"Far be it from You to do such a thing as this, to slay the righteous with the wicked, so that the righteous should be as the wicked; far be it from You! Shall not the Judge of all the earth do right?" So the Lord said, "If I find in Sodom fifty righteous within the city, then I will spare all the place for their sakes." Then Abraham answered and said, "Indeed now, I who am but dust and ashes have taken it upon myself to speak to the Lord: "Suppose there were five less than the fifty righteous; would You destroy all of the city for lack of five?" So He said, "If I find there forty-five, I will not destroy it."

This dialogue goes on until God finally promises He will not destroy the city if there are ten righteous in it, and an angel ends up leading Lot and his family away before the fire and brimstone fall on the city. But what would have happened if Abraham had rejected the "burden" for Lot and his family? Would they have been destroyed in Sodom? Does anyone know the dynamic produced when we share God’s burden and concern for others? Surely it must be of paramount importance since Christ Himself was the ultimate intercessor, and is even at this time interceding on our behalf. For we read:

"It is Christ who died, and furthermore is also risen, who is even at the right hand of God, who also makes intercession for us." Romans 8:34 (NKJV)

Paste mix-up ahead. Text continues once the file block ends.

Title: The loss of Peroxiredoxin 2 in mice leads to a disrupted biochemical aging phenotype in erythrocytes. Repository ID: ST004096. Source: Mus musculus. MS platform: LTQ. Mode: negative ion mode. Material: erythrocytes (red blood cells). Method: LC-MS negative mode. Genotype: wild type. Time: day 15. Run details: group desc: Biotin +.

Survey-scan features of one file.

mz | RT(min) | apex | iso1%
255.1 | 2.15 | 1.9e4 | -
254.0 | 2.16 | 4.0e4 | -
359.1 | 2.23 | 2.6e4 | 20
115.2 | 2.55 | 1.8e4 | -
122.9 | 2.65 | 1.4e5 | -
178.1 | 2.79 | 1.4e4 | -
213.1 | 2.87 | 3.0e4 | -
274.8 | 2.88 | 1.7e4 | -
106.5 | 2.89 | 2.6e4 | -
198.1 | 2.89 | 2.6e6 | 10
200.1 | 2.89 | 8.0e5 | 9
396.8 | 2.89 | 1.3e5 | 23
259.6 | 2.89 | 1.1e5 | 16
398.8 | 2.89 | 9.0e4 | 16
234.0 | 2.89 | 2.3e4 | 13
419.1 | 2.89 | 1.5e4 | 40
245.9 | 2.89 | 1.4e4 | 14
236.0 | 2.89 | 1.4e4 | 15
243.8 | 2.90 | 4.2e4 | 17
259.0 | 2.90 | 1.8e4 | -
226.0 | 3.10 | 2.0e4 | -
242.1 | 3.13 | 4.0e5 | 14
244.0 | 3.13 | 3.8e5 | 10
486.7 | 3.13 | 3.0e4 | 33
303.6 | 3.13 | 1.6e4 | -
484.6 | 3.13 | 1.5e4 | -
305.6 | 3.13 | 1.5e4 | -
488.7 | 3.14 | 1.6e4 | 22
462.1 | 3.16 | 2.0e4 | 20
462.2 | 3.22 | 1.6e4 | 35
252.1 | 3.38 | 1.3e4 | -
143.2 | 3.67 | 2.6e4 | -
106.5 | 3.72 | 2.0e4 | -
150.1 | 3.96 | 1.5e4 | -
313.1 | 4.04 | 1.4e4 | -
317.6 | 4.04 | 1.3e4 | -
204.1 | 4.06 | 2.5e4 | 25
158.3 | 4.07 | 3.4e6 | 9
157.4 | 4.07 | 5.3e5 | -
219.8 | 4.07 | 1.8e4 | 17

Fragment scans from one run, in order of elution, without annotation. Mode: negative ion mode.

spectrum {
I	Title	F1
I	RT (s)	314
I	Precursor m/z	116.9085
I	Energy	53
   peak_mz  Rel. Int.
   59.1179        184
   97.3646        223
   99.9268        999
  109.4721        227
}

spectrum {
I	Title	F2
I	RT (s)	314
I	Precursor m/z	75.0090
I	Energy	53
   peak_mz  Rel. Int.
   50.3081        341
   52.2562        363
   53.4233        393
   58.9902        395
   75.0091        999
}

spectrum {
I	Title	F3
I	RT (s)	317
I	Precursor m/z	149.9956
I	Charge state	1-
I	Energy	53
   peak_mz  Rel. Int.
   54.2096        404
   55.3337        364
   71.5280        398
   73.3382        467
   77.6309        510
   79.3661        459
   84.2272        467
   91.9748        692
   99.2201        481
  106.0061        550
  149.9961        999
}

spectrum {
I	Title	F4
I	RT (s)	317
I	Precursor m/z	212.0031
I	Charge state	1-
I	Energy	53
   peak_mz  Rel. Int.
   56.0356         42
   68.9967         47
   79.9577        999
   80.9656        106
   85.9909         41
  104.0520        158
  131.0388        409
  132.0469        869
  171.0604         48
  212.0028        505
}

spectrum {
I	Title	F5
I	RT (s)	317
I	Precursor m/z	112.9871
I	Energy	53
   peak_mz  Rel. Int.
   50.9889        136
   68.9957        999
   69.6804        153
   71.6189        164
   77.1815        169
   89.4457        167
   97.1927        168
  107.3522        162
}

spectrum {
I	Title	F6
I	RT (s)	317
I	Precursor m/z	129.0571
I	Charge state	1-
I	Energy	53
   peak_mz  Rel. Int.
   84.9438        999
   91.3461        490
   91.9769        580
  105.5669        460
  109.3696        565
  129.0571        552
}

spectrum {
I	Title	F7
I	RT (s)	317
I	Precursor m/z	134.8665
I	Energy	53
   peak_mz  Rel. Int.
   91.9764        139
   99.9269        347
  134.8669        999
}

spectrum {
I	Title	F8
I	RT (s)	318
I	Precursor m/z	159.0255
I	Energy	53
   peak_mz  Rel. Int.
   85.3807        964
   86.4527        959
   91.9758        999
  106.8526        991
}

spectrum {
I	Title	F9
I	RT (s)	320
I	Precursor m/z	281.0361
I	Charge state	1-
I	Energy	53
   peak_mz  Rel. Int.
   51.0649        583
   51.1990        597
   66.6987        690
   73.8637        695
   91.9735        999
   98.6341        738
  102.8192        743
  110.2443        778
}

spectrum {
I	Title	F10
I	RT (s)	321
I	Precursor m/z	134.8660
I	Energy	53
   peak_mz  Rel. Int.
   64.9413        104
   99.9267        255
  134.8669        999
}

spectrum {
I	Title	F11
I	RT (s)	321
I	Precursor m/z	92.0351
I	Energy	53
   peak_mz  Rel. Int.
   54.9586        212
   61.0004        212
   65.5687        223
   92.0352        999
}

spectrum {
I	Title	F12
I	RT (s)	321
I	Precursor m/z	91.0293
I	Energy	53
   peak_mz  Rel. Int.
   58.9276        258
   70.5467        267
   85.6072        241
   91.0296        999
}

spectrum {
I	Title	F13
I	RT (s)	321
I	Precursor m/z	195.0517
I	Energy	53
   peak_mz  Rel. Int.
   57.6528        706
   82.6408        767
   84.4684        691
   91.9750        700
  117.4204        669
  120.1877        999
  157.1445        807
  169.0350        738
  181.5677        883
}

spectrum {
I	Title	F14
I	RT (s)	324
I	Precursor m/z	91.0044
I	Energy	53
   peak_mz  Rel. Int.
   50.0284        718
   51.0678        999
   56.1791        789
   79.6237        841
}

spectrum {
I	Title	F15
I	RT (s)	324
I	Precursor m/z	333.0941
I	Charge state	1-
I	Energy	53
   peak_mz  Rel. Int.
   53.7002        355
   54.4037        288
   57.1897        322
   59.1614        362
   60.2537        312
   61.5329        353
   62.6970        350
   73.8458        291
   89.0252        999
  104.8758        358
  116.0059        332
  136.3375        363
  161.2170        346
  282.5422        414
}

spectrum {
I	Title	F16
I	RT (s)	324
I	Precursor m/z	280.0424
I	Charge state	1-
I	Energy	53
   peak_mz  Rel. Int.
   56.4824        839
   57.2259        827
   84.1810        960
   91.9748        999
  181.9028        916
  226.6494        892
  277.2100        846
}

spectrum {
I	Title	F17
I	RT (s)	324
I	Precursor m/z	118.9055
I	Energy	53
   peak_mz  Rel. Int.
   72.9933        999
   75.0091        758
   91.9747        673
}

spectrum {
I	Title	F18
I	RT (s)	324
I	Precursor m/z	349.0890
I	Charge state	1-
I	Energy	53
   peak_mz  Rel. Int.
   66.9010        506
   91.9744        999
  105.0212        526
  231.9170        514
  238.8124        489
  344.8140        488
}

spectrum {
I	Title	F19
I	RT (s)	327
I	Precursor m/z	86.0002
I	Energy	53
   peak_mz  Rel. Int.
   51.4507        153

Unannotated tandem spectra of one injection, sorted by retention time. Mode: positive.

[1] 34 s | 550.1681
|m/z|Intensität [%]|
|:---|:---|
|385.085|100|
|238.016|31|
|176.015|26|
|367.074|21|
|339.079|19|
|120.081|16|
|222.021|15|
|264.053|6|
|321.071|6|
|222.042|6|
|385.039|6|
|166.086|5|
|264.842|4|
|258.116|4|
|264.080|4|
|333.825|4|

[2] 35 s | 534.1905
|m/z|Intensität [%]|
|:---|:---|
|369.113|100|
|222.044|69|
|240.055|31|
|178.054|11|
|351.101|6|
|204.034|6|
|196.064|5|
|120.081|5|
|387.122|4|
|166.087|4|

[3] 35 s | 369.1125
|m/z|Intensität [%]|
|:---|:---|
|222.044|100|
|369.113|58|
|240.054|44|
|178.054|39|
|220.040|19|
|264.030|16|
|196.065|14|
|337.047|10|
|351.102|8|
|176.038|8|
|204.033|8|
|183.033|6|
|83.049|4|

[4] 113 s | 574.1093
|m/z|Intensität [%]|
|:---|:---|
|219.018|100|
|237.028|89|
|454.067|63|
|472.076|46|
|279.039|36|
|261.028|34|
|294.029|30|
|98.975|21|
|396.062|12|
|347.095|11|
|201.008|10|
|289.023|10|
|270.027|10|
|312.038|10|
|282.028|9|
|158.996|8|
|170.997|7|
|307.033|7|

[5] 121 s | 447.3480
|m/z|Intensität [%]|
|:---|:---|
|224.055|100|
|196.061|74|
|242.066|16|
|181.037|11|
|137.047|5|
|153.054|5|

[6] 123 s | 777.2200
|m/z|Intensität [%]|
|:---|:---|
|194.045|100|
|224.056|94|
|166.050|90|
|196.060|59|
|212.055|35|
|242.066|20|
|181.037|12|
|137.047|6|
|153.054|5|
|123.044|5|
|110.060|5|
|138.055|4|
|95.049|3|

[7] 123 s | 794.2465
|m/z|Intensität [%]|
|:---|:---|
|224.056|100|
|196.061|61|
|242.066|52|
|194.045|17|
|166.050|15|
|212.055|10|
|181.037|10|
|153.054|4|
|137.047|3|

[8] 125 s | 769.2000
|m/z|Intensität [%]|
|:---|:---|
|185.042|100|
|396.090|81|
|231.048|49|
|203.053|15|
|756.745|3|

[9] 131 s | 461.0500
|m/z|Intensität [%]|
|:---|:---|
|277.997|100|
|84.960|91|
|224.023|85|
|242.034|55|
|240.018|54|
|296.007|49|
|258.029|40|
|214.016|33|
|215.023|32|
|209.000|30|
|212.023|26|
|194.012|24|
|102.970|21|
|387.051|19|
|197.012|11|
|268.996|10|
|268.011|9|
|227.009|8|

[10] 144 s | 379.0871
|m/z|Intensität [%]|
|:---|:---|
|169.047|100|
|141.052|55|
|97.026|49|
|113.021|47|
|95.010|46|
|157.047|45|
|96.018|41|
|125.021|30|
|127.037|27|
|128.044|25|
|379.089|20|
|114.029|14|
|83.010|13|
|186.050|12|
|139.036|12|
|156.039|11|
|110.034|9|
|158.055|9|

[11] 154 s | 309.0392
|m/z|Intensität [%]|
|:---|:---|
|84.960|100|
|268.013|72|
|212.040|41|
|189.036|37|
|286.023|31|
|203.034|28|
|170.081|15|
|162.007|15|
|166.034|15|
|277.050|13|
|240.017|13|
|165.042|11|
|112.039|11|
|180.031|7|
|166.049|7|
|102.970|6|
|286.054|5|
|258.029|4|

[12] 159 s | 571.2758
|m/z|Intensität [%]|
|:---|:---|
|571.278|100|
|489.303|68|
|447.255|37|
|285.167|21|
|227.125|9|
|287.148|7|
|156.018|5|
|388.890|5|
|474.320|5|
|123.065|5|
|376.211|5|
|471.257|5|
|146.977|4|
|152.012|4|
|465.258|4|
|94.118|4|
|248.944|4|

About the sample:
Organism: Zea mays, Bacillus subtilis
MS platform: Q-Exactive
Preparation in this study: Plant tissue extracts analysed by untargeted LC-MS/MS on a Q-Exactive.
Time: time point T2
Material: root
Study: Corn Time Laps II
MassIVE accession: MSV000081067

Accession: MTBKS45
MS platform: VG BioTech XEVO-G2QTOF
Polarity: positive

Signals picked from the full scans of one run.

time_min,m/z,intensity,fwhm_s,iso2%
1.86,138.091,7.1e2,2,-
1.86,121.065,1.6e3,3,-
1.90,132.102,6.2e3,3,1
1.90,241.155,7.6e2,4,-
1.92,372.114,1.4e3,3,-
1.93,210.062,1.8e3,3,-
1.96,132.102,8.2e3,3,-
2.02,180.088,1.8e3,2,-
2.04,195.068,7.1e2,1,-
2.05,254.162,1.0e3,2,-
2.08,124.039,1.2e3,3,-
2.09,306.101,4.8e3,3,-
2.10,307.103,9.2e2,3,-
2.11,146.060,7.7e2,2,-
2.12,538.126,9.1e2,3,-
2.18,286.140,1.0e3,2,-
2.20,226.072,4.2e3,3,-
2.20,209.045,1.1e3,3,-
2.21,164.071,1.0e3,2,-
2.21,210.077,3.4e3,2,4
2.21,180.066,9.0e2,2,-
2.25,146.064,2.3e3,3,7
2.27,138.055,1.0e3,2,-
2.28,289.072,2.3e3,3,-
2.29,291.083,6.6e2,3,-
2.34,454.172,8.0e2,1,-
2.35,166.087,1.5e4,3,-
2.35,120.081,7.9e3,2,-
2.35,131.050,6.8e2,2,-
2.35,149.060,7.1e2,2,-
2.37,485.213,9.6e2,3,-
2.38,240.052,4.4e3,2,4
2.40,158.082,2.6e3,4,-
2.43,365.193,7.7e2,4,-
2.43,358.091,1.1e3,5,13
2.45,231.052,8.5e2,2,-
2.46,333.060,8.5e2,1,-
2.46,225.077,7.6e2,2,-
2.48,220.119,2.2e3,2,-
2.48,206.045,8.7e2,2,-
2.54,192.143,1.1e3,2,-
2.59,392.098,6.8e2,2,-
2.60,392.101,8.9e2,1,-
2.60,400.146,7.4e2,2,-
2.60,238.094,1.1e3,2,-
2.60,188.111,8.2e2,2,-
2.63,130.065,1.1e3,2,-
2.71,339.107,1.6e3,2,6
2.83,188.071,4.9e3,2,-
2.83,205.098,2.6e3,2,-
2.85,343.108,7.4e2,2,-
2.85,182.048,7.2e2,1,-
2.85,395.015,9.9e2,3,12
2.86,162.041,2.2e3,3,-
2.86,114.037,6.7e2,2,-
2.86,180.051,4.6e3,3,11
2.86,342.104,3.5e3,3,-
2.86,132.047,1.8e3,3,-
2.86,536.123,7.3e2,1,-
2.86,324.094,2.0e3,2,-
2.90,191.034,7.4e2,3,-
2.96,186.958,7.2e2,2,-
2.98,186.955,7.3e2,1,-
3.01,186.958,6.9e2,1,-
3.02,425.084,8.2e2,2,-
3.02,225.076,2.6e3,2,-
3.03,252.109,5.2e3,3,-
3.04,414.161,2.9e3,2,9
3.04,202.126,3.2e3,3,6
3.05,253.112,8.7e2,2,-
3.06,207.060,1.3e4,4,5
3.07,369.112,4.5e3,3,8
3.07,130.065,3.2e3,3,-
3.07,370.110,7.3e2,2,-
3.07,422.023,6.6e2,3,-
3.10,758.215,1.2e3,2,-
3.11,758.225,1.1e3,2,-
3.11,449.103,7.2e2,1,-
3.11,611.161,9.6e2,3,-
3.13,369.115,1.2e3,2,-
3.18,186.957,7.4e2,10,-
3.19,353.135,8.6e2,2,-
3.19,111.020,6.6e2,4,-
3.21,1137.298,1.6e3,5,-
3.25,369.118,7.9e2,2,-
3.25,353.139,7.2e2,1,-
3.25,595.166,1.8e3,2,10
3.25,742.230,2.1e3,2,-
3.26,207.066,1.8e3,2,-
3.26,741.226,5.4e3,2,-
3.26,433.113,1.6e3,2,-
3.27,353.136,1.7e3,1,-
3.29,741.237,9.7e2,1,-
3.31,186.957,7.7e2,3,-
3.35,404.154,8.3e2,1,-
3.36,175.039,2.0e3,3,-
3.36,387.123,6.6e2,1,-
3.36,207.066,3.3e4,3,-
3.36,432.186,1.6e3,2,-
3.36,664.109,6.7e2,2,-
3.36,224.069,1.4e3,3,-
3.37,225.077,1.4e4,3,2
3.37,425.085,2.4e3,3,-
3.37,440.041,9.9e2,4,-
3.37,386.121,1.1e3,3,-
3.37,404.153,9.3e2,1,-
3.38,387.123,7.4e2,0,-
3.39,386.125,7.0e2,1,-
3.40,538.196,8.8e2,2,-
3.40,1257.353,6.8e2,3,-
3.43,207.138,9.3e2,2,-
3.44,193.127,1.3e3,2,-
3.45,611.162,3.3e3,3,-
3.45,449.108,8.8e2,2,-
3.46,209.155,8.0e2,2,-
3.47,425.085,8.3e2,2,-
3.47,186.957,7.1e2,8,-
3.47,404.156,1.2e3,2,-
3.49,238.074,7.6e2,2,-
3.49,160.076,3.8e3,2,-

Moses cared so much about the Israelites that he even turned down God’s offer to destroy them and start the race all over again with him. What a superlative offer! What man would turn down the chance to become the new "father" of the whole human race? And yet, as degenerate as the Israelites were, Moses went to Mount Sinai and fasted both food and water so that God would not bring on them the destruction they so richly deserved. Moreover, he offered the ultimate sacrifice, asking God to condemn him to eternal damnation with the rest of the Israelites if God would not give them another chance!

"Then Moses returned to the Lord and said, "Oh, these people have committed a great sin, and have made for themselves a god of gold! "Yet now, if You will forgive their sin--but if not, I pray, blot me out of Your book which You have written." And the Lord said to Moses, "Whoever has sinned against Me, I will blot him out of My book." Exodus 32:31-33 (NKJV)